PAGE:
Clean and tin copper strap. Hook it under the board and heat with the soldering iron. After cooling it should be bonded well and not come off when tugged firmly. Note position just to the left of the Larcan label.

Trim end of strap to be flush with the circuit board trace. Clean and tin both parts. Hold in place while soldering. The strap should remain flush with the circuit board.

Completed input strap. It is positioned directly to the left of Larcan lettering.

Original drawing showing position of the new PA input board stripline shorting straps. Measurement is from the outside of each piece as shown. This is different than the original document.

PA input board stripline sorting straps are stick-on copper foil, 1/4 inch wide x 3/8 inch long. Make sure to clean and tin the board prior to installing the straps. Notice the position of the straps as compared to the documentation.
100pF Ca mounts flush with the lower part of the wide strap coming from the FET as shown. Check the capacitor values. 95pF and below will not work. 100-105pF is ideal, but up to about 110pF will work. Try to match all eight capacitors as closely as possible. Similarly with the 150pF capacitors, try to keep them matched closely. These parts greatly affect input tuning and phase of each amplifier.

Original drawing showing position of the new PA output board stripline shorting straps. Measurement is from the outside of each piece as shown between the lines. This is different from the original document.
PA output board stripline sorting straps are stick-on copper foil, 1/4 inch wide x 3/8 inch long. Make sure to clean and tin the board prior to installing the straps. My first amplifiers converted had the straps soldered to be neat and tidy, minimal solder over the copper and edges. This looked good, but proved to create problems. The connections would fail over time, especially with very heavy duty cycle and switching. Arcing became visible at the straps and output power dropped considerably. The solution is to pour solder over the joints, piled high over each end, and even to bridge across the top between sides. It doesn't look as pretty, but solves the arcing problem and full power is restored.

All 68pF capacitors in the original have been replaced with dual 33pF capacitors. Both capacitors for C13 are positioned away from C14 and C15 towards the FET as shown. These capacitors are rated at 500V.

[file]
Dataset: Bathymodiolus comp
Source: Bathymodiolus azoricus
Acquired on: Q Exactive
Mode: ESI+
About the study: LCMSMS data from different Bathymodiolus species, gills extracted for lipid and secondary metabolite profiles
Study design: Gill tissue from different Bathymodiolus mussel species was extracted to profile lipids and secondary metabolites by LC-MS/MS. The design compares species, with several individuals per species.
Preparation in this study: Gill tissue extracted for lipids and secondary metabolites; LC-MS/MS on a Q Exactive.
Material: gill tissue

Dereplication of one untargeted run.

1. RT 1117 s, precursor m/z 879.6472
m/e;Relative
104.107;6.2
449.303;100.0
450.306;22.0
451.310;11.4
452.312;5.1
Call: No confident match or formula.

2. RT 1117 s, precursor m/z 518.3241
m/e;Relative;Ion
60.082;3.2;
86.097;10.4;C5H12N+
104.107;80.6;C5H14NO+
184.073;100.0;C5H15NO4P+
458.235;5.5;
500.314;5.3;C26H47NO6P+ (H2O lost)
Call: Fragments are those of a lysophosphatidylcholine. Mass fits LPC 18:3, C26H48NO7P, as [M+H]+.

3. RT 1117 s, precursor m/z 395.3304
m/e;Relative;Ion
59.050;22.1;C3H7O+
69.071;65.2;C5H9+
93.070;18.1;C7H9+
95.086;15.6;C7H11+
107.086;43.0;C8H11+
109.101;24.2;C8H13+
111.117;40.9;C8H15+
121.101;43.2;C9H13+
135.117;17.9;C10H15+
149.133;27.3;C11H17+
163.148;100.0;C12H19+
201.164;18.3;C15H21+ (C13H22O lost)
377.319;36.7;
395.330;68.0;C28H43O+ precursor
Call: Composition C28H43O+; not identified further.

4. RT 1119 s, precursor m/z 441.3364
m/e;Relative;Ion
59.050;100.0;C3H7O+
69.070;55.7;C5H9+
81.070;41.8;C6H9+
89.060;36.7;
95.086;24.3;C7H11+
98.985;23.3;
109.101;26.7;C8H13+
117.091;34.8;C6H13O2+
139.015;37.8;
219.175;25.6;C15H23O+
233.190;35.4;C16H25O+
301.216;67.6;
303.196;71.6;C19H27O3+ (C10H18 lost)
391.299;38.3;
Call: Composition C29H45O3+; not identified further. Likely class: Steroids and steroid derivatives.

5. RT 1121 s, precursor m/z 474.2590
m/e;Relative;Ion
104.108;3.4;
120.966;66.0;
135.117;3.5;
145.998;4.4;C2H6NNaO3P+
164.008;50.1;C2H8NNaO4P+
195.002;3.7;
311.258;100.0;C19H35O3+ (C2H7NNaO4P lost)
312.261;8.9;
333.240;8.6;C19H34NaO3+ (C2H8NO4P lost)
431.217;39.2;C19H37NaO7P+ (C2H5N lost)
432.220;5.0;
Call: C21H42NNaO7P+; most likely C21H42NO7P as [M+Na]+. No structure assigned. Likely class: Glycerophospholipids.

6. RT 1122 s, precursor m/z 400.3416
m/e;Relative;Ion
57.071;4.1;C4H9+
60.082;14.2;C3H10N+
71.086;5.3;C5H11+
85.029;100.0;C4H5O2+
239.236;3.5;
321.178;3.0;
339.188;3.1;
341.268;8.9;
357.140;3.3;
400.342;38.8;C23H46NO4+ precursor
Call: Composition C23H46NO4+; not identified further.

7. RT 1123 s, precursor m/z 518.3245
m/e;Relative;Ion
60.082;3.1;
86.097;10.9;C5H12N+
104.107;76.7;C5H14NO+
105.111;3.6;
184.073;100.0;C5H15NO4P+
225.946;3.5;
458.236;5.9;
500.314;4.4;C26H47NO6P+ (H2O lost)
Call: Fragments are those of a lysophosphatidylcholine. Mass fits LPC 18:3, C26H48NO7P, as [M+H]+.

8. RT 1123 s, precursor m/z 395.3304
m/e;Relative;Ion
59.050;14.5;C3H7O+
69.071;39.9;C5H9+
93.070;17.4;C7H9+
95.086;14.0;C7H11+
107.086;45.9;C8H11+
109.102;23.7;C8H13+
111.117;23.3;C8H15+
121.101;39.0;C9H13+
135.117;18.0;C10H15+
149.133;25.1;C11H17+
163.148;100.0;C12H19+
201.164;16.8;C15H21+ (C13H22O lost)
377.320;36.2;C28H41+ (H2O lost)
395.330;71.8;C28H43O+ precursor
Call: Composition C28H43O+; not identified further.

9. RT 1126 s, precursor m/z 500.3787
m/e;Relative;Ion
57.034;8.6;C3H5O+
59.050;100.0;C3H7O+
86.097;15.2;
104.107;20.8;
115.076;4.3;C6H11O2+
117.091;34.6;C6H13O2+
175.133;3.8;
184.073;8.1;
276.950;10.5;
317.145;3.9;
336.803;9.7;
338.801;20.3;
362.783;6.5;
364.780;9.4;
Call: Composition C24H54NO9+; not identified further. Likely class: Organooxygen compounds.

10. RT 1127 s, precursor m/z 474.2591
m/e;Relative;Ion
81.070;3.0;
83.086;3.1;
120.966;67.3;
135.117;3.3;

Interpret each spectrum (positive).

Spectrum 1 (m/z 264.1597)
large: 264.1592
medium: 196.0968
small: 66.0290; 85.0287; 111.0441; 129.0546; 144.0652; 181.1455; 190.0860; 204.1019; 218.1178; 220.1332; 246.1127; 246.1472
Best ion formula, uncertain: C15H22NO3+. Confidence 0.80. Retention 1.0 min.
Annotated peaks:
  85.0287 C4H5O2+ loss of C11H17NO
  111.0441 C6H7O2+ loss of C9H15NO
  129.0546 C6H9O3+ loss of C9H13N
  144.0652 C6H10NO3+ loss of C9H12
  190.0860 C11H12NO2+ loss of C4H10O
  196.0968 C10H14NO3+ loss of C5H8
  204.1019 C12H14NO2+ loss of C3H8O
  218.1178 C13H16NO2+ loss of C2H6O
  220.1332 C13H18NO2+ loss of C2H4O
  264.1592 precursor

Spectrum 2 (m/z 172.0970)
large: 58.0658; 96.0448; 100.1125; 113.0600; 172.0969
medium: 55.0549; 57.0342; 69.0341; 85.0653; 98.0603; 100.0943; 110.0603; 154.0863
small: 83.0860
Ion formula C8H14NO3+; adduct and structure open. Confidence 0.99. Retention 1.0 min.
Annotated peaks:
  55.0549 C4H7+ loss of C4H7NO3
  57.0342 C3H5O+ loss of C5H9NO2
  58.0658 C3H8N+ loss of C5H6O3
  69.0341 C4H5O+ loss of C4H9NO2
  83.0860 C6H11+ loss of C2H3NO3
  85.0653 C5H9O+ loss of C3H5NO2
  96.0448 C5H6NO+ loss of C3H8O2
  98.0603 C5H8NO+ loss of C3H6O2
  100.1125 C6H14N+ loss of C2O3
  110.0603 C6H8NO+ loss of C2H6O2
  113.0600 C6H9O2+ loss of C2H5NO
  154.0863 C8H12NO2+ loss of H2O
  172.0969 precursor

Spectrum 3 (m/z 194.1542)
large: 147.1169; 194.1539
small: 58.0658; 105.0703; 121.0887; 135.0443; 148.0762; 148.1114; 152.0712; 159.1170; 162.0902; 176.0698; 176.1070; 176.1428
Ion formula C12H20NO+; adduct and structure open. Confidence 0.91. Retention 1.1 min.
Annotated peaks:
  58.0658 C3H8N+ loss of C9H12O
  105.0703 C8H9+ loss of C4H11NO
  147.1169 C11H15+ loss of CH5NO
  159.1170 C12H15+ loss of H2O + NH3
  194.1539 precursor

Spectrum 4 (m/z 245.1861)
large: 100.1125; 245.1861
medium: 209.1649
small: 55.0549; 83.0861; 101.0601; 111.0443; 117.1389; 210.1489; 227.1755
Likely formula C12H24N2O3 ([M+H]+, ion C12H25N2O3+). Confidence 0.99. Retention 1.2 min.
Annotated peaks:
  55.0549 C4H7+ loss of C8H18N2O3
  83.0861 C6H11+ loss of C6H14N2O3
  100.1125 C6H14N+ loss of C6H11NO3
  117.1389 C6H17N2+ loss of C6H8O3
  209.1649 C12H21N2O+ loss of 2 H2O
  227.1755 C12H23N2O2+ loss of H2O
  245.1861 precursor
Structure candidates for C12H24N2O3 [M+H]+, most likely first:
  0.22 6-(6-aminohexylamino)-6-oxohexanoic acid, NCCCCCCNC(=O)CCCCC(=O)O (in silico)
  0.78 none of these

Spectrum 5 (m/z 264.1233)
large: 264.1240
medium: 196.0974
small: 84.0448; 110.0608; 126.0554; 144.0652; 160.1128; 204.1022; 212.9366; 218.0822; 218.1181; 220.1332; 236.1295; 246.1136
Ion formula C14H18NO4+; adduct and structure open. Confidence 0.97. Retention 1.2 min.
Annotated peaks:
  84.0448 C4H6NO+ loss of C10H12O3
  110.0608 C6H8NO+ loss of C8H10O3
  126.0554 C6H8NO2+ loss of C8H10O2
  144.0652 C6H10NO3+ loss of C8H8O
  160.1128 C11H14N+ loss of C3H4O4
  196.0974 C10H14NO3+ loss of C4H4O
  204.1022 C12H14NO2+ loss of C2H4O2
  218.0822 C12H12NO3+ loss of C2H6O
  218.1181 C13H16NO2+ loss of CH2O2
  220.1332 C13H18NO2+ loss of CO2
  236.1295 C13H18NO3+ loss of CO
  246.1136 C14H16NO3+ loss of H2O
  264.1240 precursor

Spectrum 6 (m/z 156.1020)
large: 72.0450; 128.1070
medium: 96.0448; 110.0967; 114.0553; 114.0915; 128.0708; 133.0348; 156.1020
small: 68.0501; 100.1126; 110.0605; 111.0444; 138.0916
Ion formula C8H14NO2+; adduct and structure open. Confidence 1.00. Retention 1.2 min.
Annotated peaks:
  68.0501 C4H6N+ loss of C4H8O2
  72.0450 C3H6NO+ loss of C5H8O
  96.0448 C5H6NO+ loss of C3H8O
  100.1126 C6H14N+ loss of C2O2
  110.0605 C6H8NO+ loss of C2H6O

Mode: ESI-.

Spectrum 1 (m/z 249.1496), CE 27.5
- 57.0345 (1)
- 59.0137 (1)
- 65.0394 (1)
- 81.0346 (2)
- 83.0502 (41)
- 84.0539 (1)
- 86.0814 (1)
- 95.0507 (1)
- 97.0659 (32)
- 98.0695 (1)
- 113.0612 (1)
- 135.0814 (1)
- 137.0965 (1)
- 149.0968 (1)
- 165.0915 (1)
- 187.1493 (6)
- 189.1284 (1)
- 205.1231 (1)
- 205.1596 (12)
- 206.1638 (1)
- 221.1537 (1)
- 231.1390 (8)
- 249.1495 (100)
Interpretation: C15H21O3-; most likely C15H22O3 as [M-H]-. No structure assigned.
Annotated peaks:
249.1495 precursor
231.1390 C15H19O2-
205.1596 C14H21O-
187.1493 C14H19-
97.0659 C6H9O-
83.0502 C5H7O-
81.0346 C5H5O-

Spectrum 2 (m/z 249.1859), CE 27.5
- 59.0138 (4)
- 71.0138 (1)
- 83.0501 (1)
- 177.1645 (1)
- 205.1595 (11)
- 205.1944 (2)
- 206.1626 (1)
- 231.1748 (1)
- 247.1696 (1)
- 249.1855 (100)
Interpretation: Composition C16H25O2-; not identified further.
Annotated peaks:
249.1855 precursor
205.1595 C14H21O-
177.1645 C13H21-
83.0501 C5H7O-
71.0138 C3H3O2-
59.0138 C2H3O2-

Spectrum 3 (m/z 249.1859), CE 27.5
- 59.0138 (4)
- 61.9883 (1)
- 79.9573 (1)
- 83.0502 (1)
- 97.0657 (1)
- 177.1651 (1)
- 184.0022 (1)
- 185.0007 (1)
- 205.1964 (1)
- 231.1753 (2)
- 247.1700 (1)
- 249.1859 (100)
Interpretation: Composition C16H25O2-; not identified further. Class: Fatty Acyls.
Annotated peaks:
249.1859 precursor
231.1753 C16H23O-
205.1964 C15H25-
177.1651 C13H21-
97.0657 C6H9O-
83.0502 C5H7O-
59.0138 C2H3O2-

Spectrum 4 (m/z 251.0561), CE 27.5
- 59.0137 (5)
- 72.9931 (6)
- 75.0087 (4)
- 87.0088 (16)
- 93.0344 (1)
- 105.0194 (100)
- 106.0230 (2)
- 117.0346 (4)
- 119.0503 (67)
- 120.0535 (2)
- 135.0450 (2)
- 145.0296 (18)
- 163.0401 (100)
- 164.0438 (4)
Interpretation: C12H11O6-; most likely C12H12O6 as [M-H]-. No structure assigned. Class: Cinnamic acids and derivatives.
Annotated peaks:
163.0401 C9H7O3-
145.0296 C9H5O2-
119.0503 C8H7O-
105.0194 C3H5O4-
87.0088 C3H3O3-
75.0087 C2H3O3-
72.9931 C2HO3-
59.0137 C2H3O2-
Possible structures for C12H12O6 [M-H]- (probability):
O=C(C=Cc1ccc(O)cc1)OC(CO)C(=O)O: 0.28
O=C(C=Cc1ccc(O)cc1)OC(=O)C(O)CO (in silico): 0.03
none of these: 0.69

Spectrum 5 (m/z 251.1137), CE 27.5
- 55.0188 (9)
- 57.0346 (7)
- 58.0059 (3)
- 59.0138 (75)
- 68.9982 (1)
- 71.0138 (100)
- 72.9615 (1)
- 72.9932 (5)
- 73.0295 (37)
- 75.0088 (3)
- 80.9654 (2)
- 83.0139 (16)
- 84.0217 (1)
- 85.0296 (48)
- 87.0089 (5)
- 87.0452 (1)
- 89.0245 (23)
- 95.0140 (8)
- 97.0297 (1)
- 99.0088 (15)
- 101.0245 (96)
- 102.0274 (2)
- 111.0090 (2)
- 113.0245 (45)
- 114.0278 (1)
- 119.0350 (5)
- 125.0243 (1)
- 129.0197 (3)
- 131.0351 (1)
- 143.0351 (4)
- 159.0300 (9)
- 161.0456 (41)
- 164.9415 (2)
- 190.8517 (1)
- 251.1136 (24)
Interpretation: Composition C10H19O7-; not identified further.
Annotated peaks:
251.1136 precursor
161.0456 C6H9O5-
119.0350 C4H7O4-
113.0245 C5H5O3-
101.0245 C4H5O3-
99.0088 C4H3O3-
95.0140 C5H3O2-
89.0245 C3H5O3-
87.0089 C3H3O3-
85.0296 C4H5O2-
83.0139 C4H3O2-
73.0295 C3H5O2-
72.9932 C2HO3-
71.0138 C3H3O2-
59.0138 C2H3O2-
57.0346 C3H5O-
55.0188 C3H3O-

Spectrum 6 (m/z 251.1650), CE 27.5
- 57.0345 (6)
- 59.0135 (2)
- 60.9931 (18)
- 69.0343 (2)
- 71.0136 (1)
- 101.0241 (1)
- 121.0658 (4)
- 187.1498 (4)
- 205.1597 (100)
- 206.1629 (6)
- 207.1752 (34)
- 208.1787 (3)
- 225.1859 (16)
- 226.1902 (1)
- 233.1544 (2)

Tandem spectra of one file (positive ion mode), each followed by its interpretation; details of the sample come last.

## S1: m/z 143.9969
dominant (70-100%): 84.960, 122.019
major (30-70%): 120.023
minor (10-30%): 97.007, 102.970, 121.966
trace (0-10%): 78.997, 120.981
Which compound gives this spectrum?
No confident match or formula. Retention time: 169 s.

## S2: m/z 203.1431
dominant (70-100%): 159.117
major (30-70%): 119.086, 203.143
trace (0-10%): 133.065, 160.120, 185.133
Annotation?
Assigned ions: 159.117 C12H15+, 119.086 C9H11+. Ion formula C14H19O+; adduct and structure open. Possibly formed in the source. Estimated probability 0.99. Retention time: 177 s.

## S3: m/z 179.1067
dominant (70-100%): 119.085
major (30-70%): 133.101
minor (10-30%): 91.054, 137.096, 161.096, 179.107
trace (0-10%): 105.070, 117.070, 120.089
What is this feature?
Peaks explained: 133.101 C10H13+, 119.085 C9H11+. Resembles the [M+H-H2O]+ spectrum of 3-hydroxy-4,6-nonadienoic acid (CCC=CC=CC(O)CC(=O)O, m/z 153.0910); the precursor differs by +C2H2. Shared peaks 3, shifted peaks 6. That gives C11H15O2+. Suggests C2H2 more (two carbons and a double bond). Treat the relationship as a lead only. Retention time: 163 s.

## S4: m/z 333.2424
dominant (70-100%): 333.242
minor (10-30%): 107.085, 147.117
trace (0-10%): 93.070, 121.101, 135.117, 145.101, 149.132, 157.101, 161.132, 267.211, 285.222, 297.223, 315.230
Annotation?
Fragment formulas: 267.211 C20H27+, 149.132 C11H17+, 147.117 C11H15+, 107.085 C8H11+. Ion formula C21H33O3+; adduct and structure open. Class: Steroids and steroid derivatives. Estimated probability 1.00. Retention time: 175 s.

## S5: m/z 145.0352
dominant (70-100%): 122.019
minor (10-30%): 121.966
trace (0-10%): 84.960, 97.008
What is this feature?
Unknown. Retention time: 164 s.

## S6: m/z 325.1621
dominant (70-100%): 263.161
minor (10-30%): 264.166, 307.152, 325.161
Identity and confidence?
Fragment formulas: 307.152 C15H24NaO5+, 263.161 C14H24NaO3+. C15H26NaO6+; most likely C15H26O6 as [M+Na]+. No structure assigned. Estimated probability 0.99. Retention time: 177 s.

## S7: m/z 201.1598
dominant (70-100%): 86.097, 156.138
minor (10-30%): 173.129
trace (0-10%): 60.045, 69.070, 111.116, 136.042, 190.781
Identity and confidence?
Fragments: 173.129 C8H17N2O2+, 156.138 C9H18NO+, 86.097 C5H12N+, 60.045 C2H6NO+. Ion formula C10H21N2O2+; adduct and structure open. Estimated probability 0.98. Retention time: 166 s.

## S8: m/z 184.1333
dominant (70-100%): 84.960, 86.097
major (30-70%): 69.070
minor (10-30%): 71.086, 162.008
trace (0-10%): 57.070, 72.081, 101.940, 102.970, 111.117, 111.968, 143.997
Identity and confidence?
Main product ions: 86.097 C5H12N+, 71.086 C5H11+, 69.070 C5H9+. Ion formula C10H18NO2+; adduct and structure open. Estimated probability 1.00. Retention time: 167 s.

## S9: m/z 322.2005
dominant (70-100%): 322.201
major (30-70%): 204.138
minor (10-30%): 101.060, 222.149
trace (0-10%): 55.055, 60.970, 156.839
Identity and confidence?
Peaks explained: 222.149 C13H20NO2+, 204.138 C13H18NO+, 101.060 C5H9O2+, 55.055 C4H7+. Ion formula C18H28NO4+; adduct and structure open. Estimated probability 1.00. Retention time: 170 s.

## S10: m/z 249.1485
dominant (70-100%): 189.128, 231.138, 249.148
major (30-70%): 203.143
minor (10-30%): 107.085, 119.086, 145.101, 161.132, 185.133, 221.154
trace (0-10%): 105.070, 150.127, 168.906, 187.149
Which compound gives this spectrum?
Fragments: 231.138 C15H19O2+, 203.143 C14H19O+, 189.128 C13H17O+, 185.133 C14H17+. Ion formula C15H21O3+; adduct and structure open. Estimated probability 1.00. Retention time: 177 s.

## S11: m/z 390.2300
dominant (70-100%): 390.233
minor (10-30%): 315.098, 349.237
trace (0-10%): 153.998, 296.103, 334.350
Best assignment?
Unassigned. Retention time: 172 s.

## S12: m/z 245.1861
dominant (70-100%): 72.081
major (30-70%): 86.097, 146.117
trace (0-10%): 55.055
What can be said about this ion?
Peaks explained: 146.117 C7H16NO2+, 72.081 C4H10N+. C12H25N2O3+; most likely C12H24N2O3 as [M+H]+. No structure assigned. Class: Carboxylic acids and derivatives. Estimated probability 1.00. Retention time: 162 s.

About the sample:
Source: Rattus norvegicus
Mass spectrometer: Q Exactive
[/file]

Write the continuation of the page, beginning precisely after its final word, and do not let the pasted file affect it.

PA output 4-way combiner. For the lo/lo module, the original 24pF capacitors for C2 and C3 can be removed and positioned on either side of the 100nH output coil as C4 and C5. Cut the traces as with the input section for new 43nH inductors. On some modules, the original 43nH inductors as specified in the writeup overheat ands smoke at 1kW output power. As a precaution I opted to change to a different coil on all amplifiers. See the parts list below for suggested replacements or wind your own. Use the original red inductors and wind around a 1/8 inch drill bit. Four turns for 43nH and ten turns for 100nH.

Install the output strap in the same manner as the input strap. Clean and tin both the strap and circuit board. It gets positioned as shown.

I use OEM Larcan adapters for DC and RF while testing and converting the modules. If you replace the original DC connector and tie 50V directly to the main bus along the middle of the board don't forget the white wire that powers the bias board. If the wire is not connected the bias will not be supplied to the FETs. Output power will be limited and gain greatly reduced. SWR protection will not be present. Relocate the wire and solder to the circuit board next to the fuse or crimp a spade terminal to hold under a screw on the main bus.

Here is a full parts list that I've compiled.

I can also convert your lo/lo or lo/hi amplifier. Cost of parts and shipping both ways extra of course.

If you have any other improvements or suggestions please pass them along to be shared with others. Please send pictures of your amplifier to show how it has been installed.


For purposes of disclosure and so on, some background is in order. I work in broadcasting and have installed, maintained, and repaired Larcan and other TV and FM transmitters for many years, and have attended Larcan factory training on two occasions. The modules and other parts pictured were obtained legitimately through other sources. The use of this equipment for amateur radio purposes should not in any way be interpreted as an endorsement by either my employer or Larcan, nor in any other way related to my regular work duties.